My daughter is applying to college and I swore I would remain calm. I would be the sane parent. I teach creative nonfiction in college. I’ve been around college students for twenty years. I hear the nightmare stories they tell me of their parents and how they hovered, how they dictated, how they took control. I am their safe haven in a storm. I don’t want to be the crazy mom worrying incessantly about where my daughter is going to go.
I don’t really care where she goes. I just want her to be happy and find the right fit for her. I don’t care if she ends up at my alma mater (where I met her dad), I don’t care if she goes to any of the schools where her relatives went. But I do get frustrated when I want to plan a trip, when I think she should be working on her essay, when I know time is shrinking before she has no free time left and she looks at me with contempt and says, “I don’t like being told what to do”.
I know she doesn’t do it to spite me, but she doesn’t write her essay, she doesn’t plan the trip to California, which is now too expensive to go on, she doesn’t clean her room. And I suddenly become the crazy mom.
From an intellectual perspective, I think the college search is interesting – what fits one student, doesn’t fit another. I find it fascinating to see what schools students are drawn to. I’m intrigued watching my daughter decide she wants a campus school, then no, she wants an urban setting. She wants a small school, but no she wants a bigger school. We thought she would love McGill. Wrong.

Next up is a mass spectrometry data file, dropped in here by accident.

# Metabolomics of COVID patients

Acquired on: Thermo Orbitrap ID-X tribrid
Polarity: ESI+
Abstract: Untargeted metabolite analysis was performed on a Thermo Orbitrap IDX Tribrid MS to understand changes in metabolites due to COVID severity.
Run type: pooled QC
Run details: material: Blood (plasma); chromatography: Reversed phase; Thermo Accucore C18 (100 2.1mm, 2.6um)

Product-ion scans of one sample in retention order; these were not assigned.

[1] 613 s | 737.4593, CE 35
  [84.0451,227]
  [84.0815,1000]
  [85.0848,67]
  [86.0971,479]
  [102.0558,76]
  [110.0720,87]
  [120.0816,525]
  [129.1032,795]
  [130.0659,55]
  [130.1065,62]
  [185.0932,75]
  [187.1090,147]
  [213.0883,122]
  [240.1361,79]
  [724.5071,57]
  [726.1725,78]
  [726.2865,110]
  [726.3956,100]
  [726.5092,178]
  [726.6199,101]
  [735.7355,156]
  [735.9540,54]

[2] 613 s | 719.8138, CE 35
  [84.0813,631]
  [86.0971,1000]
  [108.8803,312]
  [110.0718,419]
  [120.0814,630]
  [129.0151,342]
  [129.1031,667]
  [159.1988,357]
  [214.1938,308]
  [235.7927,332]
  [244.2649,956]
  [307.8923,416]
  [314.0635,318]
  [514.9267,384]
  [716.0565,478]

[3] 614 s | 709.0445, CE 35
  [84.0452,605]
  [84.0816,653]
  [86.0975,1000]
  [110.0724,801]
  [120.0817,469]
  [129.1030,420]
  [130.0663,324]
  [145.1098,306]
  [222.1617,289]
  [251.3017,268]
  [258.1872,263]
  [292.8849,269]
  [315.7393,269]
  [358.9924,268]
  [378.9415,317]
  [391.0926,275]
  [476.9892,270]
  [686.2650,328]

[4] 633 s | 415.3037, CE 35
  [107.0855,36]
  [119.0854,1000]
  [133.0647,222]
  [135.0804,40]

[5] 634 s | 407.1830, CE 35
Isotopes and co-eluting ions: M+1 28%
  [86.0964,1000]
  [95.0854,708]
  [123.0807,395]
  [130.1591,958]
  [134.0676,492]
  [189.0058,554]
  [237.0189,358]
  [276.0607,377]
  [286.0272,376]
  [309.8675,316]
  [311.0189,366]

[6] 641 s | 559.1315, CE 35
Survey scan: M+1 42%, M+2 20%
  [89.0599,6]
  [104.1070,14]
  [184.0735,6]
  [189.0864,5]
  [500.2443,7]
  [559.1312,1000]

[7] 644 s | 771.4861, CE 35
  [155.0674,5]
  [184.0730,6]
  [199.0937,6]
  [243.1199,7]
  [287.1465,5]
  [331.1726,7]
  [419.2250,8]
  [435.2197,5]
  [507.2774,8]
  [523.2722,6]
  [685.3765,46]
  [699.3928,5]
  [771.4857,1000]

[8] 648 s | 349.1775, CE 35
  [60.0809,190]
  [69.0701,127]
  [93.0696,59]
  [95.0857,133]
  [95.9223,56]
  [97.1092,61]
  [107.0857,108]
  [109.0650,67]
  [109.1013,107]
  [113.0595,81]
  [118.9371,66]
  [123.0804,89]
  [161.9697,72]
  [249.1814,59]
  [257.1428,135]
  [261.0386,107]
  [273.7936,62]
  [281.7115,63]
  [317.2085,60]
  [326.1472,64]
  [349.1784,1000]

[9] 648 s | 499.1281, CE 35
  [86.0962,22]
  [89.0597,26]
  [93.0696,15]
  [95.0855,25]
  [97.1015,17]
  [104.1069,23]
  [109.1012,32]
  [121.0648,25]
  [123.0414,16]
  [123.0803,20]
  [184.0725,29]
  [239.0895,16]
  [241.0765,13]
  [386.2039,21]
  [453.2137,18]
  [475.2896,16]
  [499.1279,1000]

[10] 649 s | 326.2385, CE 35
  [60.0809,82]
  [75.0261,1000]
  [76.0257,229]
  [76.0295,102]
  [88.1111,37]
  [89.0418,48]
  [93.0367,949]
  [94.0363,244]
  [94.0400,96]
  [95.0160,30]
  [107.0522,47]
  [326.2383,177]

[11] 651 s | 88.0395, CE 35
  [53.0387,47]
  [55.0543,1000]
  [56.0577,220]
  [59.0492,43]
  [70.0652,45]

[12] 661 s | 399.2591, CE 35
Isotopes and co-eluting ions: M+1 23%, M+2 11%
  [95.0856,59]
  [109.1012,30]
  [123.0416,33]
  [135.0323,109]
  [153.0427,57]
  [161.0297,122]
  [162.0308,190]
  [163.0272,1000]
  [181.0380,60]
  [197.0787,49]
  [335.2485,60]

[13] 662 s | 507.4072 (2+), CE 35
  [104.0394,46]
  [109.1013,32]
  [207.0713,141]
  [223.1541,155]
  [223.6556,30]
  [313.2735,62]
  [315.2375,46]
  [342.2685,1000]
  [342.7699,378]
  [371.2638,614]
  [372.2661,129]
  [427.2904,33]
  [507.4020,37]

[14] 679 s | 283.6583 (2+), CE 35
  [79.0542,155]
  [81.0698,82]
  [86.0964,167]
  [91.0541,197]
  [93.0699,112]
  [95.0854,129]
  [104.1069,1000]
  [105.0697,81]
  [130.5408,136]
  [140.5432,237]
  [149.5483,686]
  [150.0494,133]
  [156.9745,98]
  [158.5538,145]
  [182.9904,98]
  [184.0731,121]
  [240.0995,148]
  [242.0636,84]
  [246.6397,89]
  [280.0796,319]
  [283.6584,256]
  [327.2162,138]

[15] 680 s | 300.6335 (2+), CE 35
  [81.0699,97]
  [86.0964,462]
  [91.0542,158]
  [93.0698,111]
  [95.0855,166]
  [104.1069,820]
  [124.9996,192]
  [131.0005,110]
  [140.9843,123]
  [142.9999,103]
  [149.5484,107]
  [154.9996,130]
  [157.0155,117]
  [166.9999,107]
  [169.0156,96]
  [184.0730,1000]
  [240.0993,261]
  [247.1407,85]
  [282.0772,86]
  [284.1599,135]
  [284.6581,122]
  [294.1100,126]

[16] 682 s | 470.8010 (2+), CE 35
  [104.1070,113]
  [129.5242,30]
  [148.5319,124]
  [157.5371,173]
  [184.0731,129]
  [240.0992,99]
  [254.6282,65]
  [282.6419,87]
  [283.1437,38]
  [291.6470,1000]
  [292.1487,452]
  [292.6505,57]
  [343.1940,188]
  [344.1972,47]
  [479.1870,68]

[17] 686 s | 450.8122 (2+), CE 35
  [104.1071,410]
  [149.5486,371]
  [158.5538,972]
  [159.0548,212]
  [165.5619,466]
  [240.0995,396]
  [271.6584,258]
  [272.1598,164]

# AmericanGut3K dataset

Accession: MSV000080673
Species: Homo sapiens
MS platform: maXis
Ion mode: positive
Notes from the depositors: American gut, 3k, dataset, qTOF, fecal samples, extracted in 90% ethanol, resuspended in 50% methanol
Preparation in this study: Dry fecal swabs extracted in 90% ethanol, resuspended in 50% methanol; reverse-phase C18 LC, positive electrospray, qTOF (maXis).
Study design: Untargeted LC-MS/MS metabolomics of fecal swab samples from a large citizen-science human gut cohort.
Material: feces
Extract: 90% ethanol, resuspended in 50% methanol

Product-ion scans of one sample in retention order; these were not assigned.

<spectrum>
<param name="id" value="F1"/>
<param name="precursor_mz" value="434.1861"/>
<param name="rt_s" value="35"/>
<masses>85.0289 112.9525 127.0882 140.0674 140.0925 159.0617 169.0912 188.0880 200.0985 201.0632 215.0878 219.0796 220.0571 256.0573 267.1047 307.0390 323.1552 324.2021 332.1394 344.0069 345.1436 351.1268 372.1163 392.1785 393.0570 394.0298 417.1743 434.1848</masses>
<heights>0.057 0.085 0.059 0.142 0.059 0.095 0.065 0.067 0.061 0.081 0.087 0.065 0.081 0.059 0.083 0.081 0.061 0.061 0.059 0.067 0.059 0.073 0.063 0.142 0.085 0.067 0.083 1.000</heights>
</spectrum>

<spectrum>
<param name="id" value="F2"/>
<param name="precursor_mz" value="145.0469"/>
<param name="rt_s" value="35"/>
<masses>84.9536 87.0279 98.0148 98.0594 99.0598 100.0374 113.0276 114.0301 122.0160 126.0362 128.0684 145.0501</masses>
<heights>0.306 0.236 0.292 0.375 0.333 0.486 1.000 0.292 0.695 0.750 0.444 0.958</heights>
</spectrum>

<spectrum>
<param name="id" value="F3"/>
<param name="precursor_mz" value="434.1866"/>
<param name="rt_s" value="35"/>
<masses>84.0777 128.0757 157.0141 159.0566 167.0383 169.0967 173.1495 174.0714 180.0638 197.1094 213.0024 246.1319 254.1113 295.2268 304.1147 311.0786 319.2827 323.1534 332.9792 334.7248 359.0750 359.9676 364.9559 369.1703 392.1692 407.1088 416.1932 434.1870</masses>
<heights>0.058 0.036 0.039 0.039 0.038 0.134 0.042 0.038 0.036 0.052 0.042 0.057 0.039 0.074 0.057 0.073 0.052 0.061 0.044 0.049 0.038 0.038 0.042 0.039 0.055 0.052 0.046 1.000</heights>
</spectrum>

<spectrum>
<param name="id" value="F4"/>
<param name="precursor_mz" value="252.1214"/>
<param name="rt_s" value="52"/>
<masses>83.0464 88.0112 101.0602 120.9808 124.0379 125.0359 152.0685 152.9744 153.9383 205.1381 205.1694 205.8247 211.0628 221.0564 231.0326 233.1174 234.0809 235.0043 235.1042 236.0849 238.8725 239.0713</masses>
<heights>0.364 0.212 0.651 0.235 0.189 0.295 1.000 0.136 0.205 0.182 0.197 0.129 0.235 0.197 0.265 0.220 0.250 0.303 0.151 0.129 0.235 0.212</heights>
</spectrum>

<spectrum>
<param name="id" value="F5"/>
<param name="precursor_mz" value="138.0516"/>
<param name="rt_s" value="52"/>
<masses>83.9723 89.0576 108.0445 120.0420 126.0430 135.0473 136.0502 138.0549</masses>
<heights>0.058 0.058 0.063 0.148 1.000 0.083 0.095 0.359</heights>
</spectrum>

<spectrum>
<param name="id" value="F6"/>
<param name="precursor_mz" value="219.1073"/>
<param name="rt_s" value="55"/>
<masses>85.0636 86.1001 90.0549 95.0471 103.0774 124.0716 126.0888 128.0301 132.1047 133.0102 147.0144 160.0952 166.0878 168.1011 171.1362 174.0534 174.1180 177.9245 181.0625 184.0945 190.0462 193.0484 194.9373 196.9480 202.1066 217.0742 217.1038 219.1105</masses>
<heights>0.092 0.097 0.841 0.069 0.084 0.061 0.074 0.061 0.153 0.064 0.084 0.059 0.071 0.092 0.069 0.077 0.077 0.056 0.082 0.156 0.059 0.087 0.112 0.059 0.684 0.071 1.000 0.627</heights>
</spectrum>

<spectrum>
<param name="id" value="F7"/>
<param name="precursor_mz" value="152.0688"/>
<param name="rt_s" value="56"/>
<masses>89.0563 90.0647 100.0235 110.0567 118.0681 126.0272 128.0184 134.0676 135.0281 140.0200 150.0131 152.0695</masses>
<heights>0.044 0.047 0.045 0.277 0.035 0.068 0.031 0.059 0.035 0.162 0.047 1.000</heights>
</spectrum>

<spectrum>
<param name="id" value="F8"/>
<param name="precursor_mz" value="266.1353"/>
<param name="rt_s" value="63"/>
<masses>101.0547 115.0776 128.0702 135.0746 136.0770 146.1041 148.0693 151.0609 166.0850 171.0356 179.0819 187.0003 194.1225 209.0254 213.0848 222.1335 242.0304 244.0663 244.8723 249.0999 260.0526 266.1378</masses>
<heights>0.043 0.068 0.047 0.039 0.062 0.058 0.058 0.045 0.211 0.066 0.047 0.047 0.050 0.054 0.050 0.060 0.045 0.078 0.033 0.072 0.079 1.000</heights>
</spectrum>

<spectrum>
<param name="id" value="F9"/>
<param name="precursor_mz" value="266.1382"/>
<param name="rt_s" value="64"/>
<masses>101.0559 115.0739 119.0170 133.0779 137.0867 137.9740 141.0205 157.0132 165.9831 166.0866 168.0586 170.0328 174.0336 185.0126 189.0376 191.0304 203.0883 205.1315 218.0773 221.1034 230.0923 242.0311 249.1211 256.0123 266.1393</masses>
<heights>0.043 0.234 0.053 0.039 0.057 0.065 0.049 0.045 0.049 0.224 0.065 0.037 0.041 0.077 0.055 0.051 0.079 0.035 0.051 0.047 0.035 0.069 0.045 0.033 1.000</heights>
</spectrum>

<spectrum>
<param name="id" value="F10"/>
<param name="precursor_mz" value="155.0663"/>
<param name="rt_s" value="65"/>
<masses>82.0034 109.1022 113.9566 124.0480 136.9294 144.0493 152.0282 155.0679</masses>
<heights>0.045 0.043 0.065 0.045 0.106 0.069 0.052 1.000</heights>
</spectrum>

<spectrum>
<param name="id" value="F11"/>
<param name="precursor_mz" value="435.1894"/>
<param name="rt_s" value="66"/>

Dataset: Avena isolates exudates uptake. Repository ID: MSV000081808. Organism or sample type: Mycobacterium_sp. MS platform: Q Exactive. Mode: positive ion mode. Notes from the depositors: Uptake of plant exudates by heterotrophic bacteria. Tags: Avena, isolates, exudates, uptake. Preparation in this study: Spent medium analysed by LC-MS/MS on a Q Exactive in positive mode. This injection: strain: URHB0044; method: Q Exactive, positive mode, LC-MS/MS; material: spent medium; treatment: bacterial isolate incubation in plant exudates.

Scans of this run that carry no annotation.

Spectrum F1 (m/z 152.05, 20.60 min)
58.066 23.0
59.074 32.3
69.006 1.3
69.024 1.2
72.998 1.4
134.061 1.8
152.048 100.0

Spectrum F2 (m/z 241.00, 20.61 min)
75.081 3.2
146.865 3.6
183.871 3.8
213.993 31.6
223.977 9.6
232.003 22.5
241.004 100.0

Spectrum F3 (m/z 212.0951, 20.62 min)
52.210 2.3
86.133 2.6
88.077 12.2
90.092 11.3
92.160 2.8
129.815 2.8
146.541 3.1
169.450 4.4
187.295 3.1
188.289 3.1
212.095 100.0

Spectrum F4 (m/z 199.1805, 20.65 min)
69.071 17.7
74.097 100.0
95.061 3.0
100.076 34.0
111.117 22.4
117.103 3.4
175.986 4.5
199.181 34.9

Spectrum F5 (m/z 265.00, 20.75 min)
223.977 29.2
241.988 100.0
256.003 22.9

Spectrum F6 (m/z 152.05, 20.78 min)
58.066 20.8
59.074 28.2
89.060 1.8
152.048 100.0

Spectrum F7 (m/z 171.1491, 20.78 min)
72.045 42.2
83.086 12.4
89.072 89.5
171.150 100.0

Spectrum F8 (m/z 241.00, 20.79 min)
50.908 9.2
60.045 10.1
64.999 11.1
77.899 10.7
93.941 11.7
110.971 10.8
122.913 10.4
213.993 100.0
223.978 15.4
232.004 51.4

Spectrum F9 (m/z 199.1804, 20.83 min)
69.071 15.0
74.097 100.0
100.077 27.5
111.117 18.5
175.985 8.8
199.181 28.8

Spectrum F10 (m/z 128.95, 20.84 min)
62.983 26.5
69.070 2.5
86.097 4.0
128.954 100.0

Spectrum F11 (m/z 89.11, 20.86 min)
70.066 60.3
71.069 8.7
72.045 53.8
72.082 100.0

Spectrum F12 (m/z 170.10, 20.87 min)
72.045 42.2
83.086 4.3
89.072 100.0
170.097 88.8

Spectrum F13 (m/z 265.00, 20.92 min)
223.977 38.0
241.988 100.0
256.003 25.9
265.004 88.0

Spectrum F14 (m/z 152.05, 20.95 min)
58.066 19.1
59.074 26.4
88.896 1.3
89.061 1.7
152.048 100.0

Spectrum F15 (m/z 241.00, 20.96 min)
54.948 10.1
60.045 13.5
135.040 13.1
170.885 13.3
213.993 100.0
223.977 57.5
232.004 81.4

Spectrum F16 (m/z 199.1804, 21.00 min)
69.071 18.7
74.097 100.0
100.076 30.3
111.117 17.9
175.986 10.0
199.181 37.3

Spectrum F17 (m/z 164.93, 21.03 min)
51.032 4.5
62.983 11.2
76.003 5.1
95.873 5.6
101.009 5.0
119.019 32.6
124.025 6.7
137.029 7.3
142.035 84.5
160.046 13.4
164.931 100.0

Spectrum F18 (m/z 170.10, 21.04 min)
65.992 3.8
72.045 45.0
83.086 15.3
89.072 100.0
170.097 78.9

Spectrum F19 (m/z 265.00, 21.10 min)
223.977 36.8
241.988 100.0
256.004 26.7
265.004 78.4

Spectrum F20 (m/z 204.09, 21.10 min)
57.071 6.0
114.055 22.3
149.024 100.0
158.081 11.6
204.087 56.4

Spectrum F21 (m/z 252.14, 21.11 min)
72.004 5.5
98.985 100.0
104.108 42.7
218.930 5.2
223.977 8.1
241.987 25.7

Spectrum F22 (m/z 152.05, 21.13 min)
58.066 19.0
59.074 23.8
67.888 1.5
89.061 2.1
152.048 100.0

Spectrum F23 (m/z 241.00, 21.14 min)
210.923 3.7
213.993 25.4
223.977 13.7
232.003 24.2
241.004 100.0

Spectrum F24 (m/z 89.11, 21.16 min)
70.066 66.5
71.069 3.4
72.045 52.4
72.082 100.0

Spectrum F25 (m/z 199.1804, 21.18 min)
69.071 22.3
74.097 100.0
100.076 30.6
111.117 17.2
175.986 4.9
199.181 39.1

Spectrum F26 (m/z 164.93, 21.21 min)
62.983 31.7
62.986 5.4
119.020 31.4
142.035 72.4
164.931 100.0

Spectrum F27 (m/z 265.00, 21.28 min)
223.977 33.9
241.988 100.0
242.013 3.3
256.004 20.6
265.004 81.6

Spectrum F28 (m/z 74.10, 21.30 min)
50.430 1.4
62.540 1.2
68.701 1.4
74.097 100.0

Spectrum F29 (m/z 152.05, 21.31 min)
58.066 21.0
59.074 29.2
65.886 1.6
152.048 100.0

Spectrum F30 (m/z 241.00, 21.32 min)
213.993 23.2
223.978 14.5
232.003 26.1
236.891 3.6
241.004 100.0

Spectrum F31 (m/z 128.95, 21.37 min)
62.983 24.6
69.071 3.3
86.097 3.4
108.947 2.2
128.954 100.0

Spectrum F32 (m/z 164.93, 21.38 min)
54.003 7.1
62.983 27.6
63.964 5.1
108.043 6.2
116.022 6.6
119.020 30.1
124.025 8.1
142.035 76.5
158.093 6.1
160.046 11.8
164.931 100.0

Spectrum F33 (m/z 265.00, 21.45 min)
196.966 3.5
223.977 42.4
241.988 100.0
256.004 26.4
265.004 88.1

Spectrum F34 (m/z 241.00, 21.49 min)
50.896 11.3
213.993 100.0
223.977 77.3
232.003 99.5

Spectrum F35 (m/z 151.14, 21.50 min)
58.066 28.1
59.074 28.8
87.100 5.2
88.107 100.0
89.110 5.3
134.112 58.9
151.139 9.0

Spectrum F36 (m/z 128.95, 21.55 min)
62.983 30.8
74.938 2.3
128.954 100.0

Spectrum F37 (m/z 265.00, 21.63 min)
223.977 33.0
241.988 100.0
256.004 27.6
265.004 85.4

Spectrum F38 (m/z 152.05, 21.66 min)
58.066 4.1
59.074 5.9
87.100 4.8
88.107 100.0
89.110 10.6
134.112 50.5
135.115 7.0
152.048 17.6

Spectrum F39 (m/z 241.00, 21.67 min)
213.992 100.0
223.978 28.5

I know my daughter is scared, excited, and anxious. She’s not one to share her feelings, so I am left to interpret her behavior. I also know she has so much to look forward to and I think that’s one reason why parents get too involved in the college search - we want our children to maximize the opportunities ahead, so it’s hard not to become overly invested in where they’re going to spend the next four years. At the same time, parents have to let go which we aren’t always good at doing. Our kids have exciting futures ahead while we are looking at…what? Our empty nests? So it’s vicarious excitement. But this isn’t about our lives. It’s the kids’ lives. We need, I need, to learn to guide, not push. Ask, not tell.
I need to learn to be in the backseat and keep my big mouth shut. Easier said than done. I like to talk. I like to hear myself spout my opinions. And I actually do know my daughter and what she might like. I’ve lived with her for almost 18 years. But I have to let her figure it out for herself, as frustrating as that is for me. It’s not about me. She needs to drive.